Saturday, August 29, 2009

Writing without inspiration

There are times when the story flows, when you can write one or two thousand words at a clip. There are times when the story takes over and you are amazed by the twists and turns that develop and the responses of the characters. There's no better feeling for a writer.

Then there's the opposite. This happens when you don't know what to say next, when you have to think about the story word by word and struggle through each new development, and it's hard work.

What then? Either you can give in and give up, for a while or for a long time, because you are "blocked." Or you can forge ahead anyway, without inspiration, in which case the writing likely feels stitled, overly artificial, and joyless.

I suppose that everyone who writes is familiar with these different experiences. And I suspect that it is the same with all creative endeavors.

Assuming you do forge ahead, writing slowly and painfully through your blockage right to the end of the story, the question is, What is the final result, and how does it differ from inspiried writing? And do you think your readers can tell the difference?

My hesitant opinion is that they will not know.


  1. You're right.

    I did an exercise earlier this year to beef up my persistence in production. I worked from January through April with a goal to produce at least 100 words every single day. And some of those days each and every one of those words was like pulling teeth.

    At the end of the exercise, I read through what I'd written and sure enough, it was seamless. Those short, choppy days when I fought for words read the same as those evenings when 1,000 words just wasn't enough.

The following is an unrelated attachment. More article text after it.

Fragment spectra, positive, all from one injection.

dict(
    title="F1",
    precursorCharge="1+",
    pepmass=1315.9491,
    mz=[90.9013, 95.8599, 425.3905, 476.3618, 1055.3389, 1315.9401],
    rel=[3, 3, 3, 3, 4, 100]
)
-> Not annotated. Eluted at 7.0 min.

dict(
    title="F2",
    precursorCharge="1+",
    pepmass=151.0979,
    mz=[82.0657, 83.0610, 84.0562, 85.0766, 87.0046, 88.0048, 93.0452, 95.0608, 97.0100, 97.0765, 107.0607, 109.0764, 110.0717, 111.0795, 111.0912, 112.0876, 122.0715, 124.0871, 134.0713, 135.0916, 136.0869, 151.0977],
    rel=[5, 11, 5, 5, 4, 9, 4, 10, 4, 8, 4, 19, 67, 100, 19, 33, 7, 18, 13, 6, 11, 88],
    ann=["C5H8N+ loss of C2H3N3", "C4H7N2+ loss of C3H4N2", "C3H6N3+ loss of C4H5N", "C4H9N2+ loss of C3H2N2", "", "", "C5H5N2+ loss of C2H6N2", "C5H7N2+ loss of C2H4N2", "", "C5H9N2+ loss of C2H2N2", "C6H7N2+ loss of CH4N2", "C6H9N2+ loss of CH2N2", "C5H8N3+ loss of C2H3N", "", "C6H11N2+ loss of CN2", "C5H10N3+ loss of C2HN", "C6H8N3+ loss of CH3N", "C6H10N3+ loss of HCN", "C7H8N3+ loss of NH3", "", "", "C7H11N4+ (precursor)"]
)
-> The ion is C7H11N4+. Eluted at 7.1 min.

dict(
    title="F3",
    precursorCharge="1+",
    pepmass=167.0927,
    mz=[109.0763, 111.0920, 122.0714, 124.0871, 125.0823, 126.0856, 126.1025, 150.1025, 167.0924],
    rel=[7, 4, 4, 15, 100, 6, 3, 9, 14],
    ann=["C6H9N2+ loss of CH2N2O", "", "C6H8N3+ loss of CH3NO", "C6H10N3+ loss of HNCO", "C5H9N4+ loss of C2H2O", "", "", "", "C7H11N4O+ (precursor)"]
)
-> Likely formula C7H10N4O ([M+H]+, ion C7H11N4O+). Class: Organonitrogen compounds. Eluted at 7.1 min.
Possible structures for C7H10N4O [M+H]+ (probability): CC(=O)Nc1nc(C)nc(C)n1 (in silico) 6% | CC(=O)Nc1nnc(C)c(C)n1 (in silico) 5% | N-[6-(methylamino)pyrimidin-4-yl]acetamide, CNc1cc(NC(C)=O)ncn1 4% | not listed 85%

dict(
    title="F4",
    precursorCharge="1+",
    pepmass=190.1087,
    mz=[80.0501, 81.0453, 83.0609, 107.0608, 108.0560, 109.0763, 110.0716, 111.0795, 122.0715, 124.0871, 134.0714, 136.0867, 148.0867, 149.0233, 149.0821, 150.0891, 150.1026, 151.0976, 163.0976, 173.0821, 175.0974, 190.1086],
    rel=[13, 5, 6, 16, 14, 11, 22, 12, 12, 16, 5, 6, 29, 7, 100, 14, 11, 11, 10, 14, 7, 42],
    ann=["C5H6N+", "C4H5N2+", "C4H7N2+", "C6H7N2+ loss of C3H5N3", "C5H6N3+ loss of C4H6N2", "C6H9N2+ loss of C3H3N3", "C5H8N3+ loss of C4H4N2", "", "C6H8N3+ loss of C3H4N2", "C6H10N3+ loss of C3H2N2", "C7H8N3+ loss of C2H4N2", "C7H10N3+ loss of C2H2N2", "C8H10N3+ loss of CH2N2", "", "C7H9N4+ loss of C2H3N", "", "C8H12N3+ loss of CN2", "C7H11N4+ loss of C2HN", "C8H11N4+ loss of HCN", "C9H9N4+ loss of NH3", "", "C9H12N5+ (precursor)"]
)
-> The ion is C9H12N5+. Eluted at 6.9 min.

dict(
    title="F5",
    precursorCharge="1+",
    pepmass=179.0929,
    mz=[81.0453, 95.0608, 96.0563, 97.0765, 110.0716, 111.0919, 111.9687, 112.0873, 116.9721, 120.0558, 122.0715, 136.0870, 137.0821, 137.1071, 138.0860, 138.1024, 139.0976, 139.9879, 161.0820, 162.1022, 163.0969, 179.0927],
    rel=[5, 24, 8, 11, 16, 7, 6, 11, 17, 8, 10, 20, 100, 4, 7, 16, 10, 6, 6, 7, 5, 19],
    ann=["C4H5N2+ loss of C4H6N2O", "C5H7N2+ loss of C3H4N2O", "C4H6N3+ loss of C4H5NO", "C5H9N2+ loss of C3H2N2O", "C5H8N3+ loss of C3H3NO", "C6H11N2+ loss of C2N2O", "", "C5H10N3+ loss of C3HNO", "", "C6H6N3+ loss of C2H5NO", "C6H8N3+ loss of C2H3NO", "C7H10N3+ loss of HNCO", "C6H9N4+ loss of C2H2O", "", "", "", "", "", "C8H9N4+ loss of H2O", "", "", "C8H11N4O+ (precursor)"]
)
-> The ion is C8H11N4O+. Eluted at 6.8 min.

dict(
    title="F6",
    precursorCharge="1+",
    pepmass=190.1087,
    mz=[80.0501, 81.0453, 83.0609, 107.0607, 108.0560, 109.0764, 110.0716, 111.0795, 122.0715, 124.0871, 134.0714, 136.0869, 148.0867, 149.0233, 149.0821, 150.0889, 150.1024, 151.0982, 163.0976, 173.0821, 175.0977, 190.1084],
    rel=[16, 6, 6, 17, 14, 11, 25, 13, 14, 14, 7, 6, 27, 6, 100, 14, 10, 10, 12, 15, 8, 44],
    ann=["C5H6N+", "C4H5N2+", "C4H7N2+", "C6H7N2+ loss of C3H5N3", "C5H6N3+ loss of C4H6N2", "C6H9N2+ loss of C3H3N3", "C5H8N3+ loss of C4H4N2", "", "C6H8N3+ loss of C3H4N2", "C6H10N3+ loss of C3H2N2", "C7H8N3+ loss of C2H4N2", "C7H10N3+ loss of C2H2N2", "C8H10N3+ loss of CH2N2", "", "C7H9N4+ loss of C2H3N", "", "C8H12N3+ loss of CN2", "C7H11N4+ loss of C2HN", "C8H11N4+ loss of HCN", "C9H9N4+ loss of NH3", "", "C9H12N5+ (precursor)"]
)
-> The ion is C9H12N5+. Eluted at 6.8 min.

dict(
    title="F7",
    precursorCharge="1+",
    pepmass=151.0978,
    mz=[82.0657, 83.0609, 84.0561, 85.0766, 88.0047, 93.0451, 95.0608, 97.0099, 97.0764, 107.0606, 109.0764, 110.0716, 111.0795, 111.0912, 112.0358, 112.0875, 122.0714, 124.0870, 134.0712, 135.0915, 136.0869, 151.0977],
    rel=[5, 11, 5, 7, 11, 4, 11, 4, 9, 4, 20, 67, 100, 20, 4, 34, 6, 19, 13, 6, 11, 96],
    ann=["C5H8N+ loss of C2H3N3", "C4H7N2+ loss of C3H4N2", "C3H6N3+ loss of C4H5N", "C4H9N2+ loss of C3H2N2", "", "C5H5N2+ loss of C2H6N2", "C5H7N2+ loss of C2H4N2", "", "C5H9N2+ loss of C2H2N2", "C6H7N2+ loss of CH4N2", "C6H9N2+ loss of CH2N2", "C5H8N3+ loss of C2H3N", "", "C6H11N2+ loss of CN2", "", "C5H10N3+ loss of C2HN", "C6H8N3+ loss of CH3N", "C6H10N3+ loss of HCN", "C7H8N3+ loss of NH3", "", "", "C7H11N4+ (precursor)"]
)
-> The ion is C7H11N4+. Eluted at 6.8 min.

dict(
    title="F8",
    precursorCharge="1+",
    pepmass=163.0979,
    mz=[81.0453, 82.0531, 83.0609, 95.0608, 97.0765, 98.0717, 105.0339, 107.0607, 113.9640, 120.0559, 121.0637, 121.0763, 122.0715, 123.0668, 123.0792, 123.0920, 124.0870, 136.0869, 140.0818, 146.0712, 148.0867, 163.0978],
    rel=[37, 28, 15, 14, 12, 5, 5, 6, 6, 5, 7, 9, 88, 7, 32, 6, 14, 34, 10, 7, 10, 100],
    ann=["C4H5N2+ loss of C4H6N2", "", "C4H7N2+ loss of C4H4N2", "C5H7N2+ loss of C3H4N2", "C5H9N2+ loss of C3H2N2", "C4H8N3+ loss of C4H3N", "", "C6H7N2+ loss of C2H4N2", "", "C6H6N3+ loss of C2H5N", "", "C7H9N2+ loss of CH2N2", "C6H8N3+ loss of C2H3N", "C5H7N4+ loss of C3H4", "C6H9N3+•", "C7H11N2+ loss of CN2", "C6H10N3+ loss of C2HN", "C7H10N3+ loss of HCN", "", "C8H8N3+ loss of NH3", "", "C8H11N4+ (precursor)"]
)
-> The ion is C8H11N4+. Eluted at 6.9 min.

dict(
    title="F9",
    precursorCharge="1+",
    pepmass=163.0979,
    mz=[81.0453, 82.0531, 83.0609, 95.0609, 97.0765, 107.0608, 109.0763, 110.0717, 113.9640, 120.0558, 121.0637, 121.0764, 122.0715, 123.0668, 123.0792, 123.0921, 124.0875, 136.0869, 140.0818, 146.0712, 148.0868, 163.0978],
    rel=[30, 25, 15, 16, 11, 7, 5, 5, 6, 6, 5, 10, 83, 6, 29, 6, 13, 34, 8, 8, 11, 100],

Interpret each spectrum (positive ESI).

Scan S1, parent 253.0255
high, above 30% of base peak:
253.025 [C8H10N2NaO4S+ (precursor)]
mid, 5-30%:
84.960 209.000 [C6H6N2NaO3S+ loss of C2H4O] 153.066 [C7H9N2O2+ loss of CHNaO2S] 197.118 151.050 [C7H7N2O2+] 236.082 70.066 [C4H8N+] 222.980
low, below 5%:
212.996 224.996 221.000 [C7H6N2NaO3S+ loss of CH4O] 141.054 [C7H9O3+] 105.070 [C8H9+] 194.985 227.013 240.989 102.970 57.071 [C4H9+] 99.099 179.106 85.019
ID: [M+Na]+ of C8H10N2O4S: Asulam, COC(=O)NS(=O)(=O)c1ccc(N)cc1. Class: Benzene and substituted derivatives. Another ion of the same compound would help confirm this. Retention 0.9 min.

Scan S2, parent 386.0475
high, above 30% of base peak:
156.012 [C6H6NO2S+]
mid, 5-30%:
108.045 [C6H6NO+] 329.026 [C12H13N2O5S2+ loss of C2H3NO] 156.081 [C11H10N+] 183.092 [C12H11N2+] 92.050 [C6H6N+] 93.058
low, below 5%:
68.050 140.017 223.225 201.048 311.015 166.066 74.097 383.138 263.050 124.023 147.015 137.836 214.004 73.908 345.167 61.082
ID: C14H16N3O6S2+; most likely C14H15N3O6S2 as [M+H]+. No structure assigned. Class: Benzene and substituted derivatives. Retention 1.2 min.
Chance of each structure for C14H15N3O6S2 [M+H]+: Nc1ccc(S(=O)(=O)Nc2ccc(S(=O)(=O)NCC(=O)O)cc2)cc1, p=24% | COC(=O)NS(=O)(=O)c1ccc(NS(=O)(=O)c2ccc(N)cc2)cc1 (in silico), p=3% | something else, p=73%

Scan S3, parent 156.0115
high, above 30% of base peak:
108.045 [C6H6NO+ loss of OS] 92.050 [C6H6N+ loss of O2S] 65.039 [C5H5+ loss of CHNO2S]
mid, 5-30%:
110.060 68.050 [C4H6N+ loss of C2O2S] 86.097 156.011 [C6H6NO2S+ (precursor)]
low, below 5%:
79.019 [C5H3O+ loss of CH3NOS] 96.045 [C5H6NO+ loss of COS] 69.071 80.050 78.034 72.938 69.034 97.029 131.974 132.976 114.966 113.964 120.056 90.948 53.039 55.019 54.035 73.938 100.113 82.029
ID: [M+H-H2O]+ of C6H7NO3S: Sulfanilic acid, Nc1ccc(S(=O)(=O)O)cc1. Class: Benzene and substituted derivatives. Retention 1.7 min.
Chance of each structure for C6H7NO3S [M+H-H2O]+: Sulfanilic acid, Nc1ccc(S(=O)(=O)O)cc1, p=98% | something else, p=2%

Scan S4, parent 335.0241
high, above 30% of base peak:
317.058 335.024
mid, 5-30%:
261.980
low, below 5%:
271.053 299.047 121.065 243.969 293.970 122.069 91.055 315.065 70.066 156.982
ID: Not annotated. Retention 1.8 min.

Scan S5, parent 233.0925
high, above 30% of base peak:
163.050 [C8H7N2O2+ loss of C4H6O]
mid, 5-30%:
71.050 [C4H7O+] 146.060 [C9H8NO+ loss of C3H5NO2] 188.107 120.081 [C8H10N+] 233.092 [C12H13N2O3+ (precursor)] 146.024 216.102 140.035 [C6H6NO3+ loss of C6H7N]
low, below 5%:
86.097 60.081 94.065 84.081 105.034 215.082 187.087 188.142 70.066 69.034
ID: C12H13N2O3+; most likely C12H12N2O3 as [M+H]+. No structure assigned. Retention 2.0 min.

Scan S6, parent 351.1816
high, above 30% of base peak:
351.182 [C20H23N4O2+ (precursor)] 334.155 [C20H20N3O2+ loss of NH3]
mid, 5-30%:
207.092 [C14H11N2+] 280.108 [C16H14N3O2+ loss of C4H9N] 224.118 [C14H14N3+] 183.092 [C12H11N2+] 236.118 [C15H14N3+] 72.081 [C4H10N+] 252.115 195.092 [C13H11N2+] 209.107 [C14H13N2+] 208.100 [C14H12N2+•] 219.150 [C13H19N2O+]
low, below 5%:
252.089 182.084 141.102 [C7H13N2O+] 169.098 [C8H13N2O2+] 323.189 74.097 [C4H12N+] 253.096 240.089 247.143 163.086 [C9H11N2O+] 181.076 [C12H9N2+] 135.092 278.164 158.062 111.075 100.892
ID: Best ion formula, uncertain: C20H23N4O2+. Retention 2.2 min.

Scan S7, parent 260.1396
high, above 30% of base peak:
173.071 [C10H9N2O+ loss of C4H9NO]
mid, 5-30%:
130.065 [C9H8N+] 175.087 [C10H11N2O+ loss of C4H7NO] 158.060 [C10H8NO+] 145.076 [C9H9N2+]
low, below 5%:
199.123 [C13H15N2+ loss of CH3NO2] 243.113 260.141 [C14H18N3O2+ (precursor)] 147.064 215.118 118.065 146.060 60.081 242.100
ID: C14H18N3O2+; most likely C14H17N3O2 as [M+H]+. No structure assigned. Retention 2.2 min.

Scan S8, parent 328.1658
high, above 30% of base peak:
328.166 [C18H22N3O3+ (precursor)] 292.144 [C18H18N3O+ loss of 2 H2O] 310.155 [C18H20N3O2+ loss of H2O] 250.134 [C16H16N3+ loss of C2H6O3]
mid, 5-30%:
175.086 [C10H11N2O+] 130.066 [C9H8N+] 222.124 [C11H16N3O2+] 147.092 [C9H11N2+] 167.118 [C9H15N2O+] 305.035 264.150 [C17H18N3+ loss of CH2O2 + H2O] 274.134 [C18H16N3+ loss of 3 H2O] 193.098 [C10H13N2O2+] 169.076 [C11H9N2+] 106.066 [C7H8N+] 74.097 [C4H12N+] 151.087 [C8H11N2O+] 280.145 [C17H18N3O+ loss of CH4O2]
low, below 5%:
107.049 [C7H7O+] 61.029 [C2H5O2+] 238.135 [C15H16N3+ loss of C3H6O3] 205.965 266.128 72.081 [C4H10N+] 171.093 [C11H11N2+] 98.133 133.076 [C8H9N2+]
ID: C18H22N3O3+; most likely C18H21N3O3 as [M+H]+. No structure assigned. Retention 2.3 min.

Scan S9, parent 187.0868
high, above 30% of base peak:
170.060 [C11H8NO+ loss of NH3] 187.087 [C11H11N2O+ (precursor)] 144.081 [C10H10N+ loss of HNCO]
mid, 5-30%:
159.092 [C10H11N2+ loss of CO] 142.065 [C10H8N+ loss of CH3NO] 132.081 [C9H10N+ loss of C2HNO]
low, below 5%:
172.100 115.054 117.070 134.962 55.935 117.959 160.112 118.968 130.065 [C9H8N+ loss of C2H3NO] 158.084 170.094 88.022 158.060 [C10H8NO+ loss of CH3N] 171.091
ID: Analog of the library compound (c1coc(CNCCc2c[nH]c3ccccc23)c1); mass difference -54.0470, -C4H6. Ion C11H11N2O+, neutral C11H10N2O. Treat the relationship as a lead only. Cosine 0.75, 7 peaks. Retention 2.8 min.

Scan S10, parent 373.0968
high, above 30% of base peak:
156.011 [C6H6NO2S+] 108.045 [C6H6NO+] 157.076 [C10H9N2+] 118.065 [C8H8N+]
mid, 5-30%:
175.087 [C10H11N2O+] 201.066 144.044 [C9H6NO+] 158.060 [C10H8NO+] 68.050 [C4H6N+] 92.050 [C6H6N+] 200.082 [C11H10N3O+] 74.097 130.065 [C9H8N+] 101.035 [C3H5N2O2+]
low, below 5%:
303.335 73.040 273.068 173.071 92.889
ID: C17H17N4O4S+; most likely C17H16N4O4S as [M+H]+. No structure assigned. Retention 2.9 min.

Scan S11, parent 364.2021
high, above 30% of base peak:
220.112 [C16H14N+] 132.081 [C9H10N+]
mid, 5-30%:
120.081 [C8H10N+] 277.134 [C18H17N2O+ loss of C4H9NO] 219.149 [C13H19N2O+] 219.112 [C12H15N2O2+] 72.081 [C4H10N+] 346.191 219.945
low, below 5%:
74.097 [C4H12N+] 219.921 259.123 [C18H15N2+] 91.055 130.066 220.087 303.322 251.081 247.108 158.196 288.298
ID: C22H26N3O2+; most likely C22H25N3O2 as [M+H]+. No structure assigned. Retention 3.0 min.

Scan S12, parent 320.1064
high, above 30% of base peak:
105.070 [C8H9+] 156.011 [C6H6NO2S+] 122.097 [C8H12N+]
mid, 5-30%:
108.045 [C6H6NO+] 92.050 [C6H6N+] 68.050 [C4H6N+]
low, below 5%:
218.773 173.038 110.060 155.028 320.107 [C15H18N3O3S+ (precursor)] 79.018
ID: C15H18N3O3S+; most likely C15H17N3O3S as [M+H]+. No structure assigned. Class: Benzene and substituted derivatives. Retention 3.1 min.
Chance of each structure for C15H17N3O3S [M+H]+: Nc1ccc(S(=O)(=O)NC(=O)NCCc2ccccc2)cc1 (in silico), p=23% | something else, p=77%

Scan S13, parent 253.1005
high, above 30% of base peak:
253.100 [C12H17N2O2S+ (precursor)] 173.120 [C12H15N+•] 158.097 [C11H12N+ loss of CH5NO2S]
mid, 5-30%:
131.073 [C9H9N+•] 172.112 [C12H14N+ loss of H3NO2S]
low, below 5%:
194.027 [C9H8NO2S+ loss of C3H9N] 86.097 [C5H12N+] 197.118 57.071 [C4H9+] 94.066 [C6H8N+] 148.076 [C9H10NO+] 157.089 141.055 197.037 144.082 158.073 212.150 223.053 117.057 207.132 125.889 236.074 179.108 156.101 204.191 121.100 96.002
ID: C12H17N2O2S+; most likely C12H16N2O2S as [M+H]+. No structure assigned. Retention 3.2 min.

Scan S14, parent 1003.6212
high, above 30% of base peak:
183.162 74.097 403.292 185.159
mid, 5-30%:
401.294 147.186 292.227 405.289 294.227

Perhaps those passages weren't quite as creative or "inspired" as my ideal manuscript, but they were actually written and no longer in my head.

  2. For me this is mostly correct. On the hard days, my beta readers can't tell the 300 word days from the 3,000 word days.

    But I do, on occasion, drop into The Zone. My 12,000 word day last year brought me nothing but accolades and it is, quite possibly, still the best thing I have ever written.

    Man, sometimes I feel myself falling into The Zone again, but I am a strange adult that, when tired, I go to bed.

  3. When the muse hits you, write like a madman/woman, when it doesn't you have to push through. Write anyway. Even if you throw it all away, you explored a direction.

    However, I doubt very much that it will have been a worthless effort. If you don't use it on this story, you might use it on the next.

  4. When all else fails, kill off a character.

    All kidding aside, if things are really getting bogged down, throw them for a loop and see how they react. If it doesn't work, you can always delete the words.

  5. I know what you mean. And for me, it usually means the storyline has gone AWOL and I need to rethink. Once I have a clear view of my destination, I can write my way there.

    Writing through the forest of blah is hard.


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